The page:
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After the long, grueling cutting process (just kidding- can you tell I am not very patient?), I painted the inside of the cotton pod light beige brown and the outside dark brown. This part doesn’t have to be perfect because nature isn’t perfect. (See the “natural environment” picture above again if you need some inspiration for your non-perfectionism)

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Once I was finished finger painting – not painting with my fingers, but on them. (You’ll understand if you try this DIY), I poked a hole in the bottom of each of my cotton pods and cut a “stem” out of the floral wire – about 5 inches long. Then I curled one end of the wire so once it was attached, it wouldn’t pull through the bottom of the cotton pod.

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After that, I inserted the wire into the hole at the bottom of the cotton pod and hot glued the twisted end to the inside.

cotton stems007Next, I ripped apart a cotton ball into 3 equal sections and rolled them into their own little balls. I put some hot glue into the bottom of the cotton pod and stuffed the cotton balls into it, pressing firmly so they would stick, then fluffing again.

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Look at all of those adorable little cotton stems…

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Just look at em’ 🙂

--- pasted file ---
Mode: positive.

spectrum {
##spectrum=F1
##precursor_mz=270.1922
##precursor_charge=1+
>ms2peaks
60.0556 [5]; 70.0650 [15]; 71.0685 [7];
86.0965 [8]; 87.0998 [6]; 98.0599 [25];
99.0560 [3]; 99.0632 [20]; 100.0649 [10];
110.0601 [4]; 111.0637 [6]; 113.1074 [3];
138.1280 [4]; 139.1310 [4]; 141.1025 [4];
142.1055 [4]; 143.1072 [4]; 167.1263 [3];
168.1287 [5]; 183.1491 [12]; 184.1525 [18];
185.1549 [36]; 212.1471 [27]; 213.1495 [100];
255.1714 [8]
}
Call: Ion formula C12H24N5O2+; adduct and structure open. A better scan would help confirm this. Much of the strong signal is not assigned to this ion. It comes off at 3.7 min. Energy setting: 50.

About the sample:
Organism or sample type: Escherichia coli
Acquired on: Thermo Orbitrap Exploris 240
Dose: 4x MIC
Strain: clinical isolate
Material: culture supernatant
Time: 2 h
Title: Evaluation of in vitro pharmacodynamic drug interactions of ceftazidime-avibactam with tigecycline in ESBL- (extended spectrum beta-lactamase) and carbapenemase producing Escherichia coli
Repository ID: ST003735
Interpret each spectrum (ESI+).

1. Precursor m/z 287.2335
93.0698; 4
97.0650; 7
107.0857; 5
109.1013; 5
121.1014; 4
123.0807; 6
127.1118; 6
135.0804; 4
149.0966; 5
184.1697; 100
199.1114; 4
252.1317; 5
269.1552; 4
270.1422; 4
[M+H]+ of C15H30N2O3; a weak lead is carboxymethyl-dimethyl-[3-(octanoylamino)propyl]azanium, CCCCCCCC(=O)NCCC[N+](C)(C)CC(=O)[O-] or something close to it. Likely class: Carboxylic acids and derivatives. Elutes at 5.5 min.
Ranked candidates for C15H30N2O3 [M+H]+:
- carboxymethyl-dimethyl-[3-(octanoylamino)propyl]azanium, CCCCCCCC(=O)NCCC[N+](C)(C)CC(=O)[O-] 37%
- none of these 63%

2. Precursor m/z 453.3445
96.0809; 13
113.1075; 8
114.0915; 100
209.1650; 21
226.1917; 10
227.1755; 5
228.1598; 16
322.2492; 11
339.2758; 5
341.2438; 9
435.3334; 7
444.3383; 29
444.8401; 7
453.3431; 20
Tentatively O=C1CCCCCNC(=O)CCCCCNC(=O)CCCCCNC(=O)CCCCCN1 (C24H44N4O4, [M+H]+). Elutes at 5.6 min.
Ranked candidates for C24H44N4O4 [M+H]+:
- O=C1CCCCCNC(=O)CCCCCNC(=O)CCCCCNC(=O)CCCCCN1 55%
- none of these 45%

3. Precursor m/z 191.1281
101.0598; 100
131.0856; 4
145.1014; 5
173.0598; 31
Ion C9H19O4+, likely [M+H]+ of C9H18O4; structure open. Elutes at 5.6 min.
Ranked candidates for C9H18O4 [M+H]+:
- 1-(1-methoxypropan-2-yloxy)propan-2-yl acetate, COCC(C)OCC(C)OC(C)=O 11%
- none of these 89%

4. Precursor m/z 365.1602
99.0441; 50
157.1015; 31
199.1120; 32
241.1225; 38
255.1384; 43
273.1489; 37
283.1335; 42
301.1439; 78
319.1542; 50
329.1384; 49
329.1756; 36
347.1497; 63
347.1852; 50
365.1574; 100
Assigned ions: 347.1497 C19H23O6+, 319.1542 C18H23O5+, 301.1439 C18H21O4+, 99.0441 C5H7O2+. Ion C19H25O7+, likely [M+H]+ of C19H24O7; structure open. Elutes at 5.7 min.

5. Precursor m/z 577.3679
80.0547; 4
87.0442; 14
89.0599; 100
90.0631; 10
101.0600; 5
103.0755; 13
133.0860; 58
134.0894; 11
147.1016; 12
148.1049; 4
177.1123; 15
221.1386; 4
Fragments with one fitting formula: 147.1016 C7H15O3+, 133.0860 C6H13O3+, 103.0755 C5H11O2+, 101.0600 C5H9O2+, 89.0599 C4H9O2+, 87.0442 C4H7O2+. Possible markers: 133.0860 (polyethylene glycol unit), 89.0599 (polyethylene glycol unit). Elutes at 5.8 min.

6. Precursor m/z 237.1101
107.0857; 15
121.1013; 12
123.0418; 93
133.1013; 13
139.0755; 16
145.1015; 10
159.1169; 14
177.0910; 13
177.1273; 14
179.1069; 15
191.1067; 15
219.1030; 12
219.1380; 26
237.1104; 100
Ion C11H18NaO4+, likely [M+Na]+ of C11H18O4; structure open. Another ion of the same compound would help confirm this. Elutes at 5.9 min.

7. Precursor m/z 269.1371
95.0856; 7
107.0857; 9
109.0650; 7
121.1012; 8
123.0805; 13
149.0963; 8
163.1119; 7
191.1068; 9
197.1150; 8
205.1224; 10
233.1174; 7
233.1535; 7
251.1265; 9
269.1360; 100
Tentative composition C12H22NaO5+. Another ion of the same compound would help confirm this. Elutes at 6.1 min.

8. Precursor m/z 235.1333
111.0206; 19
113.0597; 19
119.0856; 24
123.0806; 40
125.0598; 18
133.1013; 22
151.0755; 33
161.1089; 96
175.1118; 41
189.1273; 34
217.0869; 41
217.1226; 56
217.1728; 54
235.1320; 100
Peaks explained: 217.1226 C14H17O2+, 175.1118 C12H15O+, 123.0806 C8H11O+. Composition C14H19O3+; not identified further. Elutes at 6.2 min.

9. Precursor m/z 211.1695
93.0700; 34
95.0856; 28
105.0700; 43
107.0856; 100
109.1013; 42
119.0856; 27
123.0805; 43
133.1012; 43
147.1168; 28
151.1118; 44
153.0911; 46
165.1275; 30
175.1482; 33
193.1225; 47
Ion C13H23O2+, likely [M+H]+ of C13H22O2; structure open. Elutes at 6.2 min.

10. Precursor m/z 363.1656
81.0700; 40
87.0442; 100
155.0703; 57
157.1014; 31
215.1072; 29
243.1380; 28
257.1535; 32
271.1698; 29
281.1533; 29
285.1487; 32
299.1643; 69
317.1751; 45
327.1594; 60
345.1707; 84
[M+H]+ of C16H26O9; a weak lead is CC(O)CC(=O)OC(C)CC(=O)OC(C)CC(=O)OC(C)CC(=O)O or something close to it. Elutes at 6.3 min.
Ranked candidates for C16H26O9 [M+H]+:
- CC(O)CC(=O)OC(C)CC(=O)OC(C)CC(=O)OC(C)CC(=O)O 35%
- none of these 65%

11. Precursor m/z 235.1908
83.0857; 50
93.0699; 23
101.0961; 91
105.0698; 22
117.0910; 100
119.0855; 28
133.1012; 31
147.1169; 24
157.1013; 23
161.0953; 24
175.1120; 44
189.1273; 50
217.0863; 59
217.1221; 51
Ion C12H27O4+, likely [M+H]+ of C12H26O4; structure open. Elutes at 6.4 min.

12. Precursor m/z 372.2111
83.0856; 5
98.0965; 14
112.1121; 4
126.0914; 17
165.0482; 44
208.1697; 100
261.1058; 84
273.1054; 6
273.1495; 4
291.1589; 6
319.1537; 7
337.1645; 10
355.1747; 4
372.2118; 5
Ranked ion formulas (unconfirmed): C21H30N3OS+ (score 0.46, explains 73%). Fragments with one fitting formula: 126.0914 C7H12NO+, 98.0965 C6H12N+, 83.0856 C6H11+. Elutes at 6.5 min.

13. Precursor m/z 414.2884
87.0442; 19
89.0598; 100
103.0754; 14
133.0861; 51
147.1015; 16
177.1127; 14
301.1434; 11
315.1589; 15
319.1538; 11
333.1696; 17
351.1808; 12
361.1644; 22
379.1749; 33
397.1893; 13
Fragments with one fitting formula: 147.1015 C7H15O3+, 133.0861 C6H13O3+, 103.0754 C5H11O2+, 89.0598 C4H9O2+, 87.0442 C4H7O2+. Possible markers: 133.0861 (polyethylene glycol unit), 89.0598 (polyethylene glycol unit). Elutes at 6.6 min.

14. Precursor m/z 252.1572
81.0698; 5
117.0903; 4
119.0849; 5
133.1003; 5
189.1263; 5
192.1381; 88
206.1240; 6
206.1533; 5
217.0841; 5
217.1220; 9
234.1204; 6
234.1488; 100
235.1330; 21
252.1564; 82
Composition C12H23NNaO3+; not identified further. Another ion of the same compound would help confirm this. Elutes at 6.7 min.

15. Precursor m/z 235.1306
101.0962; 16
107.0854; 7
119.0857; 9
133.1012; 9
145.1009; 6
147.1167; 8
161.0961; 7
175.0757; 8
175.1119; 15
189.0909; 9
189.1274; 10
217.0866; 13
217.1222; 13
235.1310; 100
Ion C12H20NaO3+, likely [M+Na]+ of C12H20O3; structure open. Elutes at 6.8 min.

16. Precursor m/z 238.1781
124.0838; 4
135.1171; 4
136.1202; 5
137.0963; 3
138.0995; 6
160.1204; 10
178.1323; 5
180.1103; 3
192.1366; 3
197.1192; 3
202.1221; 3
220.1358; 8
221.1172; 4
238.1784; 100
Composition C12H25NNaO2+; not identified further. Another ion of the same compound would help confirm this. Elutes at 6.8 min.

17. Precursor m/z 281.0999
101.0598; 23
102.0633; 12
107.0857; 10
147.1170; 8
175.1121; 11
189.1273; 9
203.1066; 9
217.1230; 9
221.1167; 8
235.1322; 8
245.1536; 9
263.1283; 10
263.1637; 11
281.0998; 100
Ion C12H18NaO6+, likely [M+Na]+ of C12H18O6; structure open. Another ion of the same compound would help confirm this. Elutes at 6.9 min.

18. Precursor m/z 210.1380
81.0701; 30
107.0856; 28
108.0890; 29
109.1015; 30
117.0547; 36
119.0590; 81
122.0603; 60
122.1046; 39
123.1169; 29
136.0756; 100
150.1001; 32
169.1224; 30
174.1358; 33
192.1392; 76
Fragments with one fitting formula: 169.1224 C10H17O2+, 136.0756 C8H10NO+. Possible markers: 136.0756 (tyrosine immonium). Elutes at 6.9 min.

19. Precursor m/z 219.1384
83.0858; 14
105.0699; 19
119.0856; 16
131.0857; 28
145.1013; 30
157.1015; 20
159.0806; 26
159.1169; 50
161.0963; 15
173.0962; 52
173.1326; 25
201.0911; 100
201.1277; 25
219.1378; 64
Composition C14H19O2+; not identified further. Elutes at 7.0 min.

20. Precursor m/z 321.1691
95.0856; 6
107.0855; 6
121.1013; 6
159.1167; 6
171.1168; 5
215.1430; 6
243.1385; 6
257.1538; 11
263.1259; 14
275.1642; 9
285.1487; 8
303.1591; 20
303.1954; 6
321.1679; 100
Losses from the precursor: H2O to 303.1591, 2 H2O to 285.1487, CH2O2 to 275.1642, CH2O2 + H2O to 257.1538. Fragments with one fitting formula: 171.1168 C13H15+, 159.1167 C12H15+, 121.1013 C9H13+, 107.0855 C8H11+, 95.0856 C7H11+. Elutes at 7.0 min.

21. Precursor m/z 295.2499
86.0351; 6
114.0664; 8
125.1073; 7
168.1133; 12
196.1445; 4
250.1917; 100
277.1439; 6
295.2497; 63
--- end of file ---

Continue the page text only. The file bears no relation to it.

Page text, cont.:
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Ok, so after all of that, I attached them each to different lengths of the floral wire with the floral tape and separated my stems in half to make 2 bunches.

Arranging the stems from tallest to shortest, I wrapped the remaining ends of the stems together with more floral tape. I stuck ’em in a whiskey bottle and called it a day (optional, but I thought it was really cute).

DIY Faux Barn Wood Sign

Pallett Wood015_editBarnwood is all the rage these days. But, one of these days we are gonna run out of old barn wood to craft with because, really, how much “vintage barnwood” could there possibly be in the South? I agree, probably quite a bit, BUT – all of us crafting ladies are bound to use it all up at some point. SO, without further ado… I give you my solution to the impending barnwood-mageddon…FAKE IT! We can take brand spanking new wood and make it look worn and weathered. No high winds and thunderstorms are needed, just some simple acrylic craft paint, a dry paint brush, sand paper and your favorite color stain.

You’ll Need:

  1. (2) 1 in. x 4 in. x 8 ft. Boards
  2. Circular saw or comparable
  3. Drill & 1.5inch screws
  4. Ruler and Pen
  5. 3 or 4 inch wide paint brush
  6. Beige, warm white, & black acrylic craft paint
  7. Artist paintbrushes for lettering
  8. Masking tape
  9. Dark wood stain & rag to apply
  10. Fine grit sandpaper

Alright – let’s do this thing: